Chicken Noodle Soup is arguably a winter necessity because the flu is hitting a lot of people hard right now. On the local news here in Chicago, we’ve been told that area hospital emergency rooms are swamped with people being treated for the flu- heavy coughing and sneezing that they just can’t shake off without medical attention, yet flu season hasn’t even officially begun. In my house, I’m serving up this classic family recipe for chicken soup to strengthen the immune system and give ourselves a fighting chance against whatever is out there.
Like most people, I grew up eating chicken noodle soup as a get-well food. To this day, whenever I eat it, it reminds me of the times when I was completely sick and fighting off something that chicken soup seemed to knock right out of the park, as long as I kept eating it, which was usually the only thing I could stomach.
Nowadays, I am of a very different opinion- although it’s still very much a get-well dish in my mind, it’s also a dish I prepare to help us prevent* illness, insha’allah, by fortifying our bodies with all of the vitamins and minerals that are in the vegetables, the chicken and the broth that comes from making this soup with the chicken’s bones, that are full of calcium and magnesium and other essential nutrients.
Start out with high quality halal chicken cuts like the thighs and legs I get from Crescent Foods. They sell them in a variety of packs and for this soup, I like to get the skinless pieces since it’s just easier to deal with.
Choose a good quality noodle for your soup, even though it’s the last thing to go in it’s still incredibly important. I like egg noodles for added protein- the ones above are a Hungarian variety made from wheat flour. Just be sure to choose a small enough noodle that will be easy to eat with the soup.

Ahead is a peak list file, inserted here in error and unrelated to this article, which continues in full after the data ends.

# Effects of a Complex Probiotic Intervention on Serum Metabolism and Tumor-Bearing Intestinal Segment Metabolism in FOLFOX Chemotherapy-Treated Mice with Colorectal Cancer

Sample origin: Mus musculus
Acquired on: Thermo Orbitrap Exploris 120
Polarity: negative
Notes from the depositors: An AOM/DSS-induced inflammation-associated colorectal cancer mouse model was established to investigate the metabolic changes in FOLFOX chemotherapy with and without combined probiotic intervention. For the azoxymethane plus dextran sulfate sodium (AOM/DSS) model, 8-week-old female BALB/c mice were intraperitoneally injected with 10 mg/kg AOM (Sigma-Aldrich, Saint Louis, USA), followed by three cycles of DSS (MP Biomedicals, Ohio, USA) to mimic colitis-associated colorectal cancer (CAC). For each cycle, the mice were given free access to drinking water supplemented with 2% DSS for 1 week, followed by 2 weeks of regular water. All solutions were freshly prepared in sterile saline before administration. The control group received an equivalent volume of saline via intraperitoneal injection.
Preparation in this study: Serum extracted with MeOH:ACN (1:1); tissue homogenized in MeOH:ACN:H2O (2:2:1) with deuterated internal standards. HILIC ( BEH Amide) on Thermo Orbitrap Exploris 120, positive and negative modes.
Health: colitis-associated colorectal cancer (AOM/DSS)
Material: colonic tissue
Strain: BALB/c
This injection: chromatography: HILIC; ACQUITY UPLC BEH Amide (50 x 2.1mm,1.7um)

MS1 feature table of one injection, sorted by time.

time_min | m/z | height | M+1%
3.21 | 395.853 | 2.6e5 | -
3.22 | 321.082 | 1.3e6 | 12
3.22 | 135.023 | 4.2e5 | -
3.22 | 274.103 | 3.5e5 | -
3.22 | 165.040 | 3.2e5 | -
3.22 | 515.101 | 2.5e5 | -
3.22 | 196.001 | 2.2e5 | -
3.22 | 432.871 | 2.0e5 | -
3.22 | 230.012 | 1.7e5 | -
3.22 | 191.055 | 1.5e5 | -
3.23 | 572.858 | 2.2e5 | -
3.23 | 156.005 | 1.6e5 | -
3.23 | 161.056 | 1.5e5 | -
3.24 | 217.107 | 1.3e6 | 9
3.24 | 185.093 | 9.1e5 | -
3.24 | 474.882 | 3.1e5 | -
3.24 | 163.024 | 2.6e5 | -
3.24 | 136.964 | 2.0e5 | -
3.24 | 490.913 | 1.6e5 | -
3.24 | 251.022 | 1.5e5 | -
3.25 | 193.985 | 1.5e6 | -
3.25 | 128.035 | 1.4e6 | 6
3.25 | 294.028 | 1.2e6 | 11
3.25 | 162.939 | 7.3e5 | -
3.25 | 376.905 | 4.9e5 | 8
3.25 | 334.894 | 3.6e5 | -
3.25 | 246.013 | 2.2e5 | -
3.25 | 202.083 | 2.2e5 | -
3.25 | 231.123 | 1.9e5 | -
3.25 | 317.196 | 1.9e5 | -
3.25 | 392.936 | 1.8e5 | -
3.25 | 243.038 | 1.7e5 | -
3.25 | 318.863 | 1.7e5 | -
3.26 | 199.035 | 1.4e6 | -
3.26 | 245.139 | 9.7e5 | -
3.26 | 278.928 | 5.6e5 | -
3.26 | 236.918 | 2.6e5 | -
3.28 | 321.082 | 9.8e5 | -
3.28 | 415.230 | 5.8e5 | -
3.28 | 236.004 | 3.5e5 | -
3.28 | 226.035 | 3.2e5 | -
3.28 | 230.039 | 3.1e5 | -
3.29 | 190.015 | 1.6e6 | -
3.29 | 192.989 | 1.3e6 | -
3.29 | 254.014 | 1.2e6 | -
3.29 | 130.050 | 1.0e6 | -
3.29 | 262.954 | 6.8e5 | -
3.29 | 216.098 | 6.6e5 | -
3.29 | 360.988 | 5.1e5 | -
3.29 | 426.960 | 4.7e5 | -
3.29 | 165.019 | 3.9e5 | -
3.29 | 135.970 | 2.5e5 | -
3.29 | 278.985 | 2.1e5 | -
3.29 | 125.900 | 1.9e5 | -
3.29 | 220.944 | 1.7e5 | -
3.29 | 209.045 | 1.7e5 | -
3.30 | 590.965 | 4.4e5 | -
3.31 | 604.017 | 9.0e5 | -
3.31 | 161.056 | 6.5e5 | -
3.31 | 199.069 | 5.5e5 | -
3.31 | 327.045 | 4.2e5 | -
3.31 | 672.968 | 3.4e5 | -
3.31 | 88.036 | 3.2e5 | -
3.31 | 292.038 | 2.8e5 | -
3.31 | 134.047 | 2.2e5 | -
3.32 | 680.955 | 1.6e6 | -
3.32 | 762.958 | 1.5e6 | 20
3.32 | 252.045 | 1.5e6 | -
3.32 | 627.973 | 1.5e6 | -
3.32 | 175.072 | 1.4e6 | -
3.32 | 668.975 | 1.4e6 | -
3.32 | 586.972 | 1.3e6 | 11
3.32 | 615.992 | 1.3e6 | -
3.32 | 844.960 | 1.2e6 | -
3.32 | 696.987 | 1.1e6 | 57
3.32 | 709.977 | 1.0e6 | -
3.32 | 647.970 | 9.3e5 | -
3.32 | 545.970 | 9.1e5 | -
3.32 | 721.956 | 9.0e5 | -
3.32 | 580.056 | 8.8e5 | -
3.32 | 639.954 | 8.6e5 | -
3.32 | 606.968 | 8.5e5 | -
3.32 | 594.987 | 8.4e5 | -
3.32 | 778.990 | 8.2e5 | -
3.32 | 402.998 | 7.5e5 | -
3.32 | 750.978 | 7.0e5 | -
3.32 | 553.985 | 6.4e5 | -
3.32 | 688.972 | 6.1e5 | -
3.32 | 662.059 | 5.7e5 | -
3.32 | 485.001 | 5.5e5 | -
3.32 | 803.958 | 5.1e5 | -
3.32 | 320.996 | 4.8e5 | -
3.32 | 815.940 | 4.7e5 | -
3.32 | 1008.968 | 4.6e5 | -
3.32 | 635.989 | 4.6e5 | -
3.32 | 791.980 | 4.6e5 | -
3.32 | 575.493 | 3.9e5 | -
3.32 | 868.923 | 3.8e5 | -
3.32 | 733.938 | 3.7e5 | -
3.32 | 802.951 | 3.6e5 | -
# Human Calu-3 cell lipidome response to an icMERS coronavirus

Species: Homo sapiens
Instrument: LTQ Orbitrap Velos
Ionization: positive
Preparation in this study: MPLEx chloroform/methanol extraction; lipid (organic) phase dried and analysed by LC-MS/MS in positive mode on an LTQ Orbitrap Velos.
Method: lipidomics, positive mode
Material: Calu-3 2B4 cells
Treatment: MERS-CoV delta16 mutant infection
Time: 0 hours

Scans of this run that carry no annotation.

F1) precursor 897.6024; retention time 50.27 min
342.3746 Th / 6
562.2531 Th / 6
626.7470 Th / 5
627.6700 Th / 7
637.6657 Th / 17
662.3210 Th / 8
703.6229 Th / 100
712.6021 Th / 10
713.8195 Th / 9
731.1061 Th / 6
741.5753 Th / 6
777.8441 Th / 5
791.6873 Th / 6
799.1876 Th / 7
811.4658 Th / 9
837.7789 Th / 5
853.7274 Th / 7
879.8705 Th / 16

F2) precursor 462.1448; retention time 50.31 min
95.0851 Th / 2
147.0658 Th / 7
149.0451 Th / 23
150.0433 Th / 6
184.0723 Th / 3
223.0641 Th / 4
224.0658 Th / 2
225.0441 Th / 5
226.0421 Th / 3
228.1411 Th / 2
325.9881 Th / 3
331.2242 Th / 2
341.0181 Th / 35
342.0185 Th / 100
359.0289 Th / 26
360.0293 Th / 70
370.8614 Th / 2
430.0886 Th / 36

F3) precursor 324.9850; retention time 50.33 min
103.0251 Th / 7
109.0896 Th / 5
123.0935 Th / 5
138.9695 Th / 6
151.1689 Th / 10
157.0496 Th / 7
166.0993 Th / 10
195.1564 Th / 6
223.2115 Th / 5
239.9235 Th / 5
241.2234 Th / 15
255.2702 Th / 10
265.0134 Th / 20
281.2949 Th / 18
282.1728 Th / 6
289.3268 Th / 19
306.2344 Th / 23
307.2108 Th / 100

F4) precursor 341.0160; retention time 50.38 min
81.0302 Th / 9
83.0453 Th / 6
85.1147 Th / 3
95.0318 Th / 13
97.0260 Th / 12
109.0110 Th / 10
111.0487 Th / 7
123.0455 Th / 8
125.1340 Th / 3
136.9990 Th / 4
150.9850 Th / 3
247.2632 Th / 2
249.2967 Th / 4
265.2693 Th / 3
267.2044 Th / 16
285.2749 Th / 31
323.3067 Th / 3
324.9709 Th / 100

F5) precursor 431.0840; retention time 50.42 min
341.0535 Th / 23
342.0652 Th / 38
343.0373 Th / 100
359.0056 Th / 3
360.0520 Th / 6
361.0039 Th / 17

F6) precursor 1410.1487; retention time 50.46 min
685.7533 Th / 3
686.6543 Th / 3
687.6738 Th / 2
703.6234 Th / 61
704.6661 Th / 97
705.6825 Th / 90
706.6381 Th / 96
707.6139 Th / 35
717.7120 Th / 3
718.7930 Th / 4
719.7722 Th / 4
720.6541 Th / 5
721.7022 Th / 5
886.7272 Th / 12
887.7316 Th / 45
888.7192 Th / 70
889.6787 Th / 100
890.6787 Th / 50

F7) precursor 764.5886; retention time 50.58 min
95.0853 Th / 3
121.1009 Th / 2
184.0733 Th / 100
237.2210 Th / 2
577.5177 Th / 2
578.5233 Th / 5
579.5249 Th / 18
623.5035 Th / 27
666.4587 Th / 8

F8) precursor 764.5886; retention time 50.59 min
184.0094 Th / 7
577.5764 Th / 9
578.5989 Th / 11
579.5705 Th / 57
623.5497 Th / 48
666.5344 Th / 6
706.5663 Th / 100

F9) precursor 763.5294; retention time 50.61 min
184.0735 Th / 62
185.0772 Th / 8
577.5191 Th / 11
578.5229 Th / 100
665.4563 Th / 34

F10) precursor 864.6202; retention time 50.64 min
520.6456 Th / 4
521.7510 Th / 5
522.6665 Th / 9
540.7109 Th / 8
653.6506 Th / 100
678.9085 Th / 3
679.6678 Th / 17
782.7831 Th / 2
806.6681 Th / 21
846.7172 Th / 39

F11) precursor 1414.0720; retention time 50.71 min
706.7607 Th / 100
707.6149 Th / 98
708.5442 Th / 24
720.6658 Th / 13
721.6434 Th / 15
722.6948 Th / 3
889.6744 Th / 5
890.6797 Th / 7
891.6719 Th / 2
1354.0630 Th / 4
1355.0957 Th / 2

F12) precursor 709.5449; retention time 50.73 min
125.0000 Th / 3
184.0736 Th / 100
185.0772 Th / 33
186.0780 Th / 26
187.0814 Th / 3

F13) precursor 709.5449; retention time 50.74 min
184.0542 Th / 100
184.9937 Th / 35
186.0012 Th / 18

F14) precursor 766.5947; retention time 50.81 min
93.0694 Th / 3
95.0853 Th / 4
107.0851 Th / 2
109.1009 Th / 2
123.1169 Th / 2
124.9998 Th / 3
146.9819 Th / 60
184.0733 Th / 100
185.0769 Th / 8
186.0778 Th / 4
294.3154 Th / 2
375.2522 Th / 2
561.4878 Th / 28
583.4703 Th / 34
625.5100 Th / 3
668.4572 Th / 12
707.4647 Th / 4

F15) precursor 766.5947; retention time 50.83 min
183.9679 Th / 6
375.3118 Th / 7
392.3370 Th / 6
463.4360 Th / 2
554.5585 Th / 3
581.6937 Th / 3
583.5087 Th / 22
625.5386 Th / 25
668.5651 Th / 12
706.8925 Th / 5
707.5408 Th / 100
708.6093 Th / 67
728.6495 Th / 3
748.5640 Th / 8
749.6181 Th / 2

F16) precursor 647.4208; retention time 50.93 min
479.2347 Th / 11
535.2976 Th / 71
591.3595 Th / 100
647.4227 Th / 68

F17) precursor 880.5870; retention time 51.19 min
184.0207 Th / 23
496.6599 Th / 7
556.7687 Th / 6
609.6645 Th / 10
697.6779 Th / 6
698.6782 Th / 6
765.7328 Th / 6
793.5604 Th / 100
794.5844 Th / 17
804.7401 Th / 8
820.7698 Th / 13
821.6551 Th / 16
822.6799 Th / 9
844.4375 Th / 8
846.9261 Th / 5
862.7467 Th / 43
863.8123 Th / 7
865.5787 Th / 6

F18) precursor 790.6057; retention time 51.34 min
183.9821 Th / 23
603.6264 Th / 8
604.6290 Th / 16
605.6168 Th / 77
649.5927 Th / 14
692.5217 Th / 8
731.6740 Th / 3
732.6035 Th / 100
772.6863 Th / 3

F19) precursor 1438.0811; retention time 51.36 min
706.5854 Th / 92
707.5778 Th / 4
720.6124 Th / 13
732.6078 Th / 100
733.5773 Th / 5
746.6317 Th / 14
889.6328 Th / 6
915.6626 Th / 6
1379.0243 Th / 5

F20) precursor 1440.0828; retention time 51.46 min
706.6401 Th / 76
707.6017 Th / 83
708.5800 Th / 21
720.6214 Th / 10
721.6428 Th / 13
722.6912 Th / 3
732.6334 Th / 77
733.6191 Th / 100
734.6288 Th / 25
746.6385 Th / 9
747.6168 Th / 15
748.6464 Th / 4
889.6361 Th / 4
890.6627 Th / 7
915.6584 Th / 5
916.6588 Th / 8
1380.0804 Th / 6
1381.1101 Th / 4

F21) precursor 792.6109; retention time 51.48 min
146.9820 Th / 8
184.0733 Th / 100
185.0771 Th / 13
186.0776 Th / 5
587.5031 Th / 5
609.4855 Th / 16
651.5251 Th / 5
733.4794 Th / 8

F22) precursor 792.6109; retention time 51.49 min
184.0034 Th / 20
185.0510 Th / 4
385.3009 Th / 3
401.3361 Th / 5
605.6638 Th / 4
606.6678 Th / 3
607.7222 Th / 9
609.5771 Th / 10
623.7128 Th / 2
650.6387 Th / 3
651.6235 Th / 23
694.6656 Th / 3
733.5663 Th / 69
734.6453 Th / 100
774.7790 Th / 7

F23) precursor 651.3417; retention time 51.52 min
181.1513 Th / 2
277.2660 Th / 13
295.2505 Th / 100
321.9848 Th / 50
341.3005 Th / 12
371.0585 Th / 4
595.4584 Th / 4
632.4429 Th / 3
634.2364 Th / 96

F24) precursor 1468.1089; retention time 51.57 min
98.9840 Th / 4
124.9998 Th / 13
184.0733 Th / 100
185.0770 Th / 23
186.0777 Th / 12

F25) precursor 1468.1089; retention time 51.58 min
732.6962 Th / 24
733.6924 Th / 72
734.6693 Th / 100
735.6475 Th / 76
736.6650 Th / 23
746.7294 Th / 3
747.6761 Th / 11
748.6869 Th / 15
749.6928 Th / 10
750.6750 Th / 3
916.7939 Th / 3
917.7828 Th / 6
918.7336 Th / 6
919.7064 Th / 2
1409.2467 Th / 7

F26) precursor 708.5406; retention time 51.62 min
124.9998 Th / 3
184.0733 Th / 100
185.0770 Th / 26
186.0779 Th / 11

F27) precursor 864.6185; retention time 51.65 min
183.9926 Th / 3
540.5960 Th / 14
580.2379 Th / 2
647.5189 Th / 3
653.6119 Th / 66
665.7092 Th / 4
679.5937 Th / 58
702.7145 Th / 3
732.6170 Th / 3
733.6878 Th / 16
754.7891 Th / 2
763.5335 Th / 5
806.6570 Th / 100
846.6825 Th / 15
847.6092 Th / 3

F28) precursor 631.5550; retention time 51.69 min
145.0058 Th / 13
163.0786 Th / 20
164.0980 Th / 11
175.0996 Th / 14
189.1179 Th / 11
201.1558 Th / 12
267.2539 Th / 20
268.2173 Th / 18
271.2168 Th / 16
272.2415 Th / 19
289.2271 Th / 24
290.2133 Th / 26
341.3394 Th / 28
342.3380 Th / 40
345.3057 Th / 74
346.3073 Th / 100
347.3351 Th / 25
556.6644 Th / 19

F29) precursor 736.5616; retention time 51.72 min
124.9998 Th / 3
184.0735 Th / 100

I also like a good variety of vegetables in mine, but my classic combination is: onion, garlic, carrot and celery. In this soup I also added tomato, but I don’t always do that. It’s optional, of course.
All of the beautiful colors of these ingredients are already uplifting.
I also love to use fresh herbs like parsley and thyme to hone in their nutritional value.
Put all together and cooked slowly over time, this recipe makes a full pot that you can share with neighbors and friends who are sick (or not, of course), but you can also freeze it which I suggest doing without the noodles and then once it’s reheated, add the noodles to cook thoroughly just before serving.
I wish you all wellness and good health this winter and beyond. Take good care of yourselves!
What’s your food suggestion for staying strong and healthy during flu season?
Chicken Noodle Soup Recipe
1.5 pounds skinless chicken (thighs and drumsticks), bone-in
4 tablespoons olive oil
3 stalks celery, diced
5 carrots, diced
1/2 cup white onion, diced
5 cloves garlic, roughly chopped
3 tomatoes, roughly chopped
1 tablespoon sea salt, to taste
1/2 teaspoon freshly ground black pepper
1/2 cup fresh parsley, finely chopped plus more for finishing
3 sprigs of fresh thyme
6 cups water or chicken broth
1 pound bag of egg noodles
fresh Parmesan cheese (optional)
Remove the chicken from the refrigerator to take the chill out of it before cooking (about 10 minutes)- it helps the meat from sticking to the pot and tearing.
In a large pot or Dutch oven, heat the olive oil gently.
Add the chicken to the oil and brown on each side, approximately 3-5 minutes each.
Add the chopped celery and carrots and saute until softened. Next add the onion, garlic and tomatoes as well as the salt and pepper.
Add water or broth to cover the meat. Add the fresh or dried herbs.
Bring mixture to a boil then reduce heat to medium-high. Cook for 30 minutes, covered.
Remove chicken from the pot to a plate and let it cool. Take out the bones from the chicken and shred into desired pieces (I don’t shred the chicken as much as I would for tacos because I like thicker chunks of meat in my soup, but it’s up to you). Meanwhile, reduce the heat of the soup to a simmer.
Return shredded chicken back to the pot. Add the noodles and bring the heat up to medium-high. Cook until noodles are finished, according to package instructions.
Ladle hot soup into individual bowls and top with freshly grated Parmesan cheese and chopped parsley, if desired.
*Disclaimer- I’m not a medical professional who can give medical advice on the prevention of illnesses nor am I suggesting that this recipe is a cure for any type of medical ailment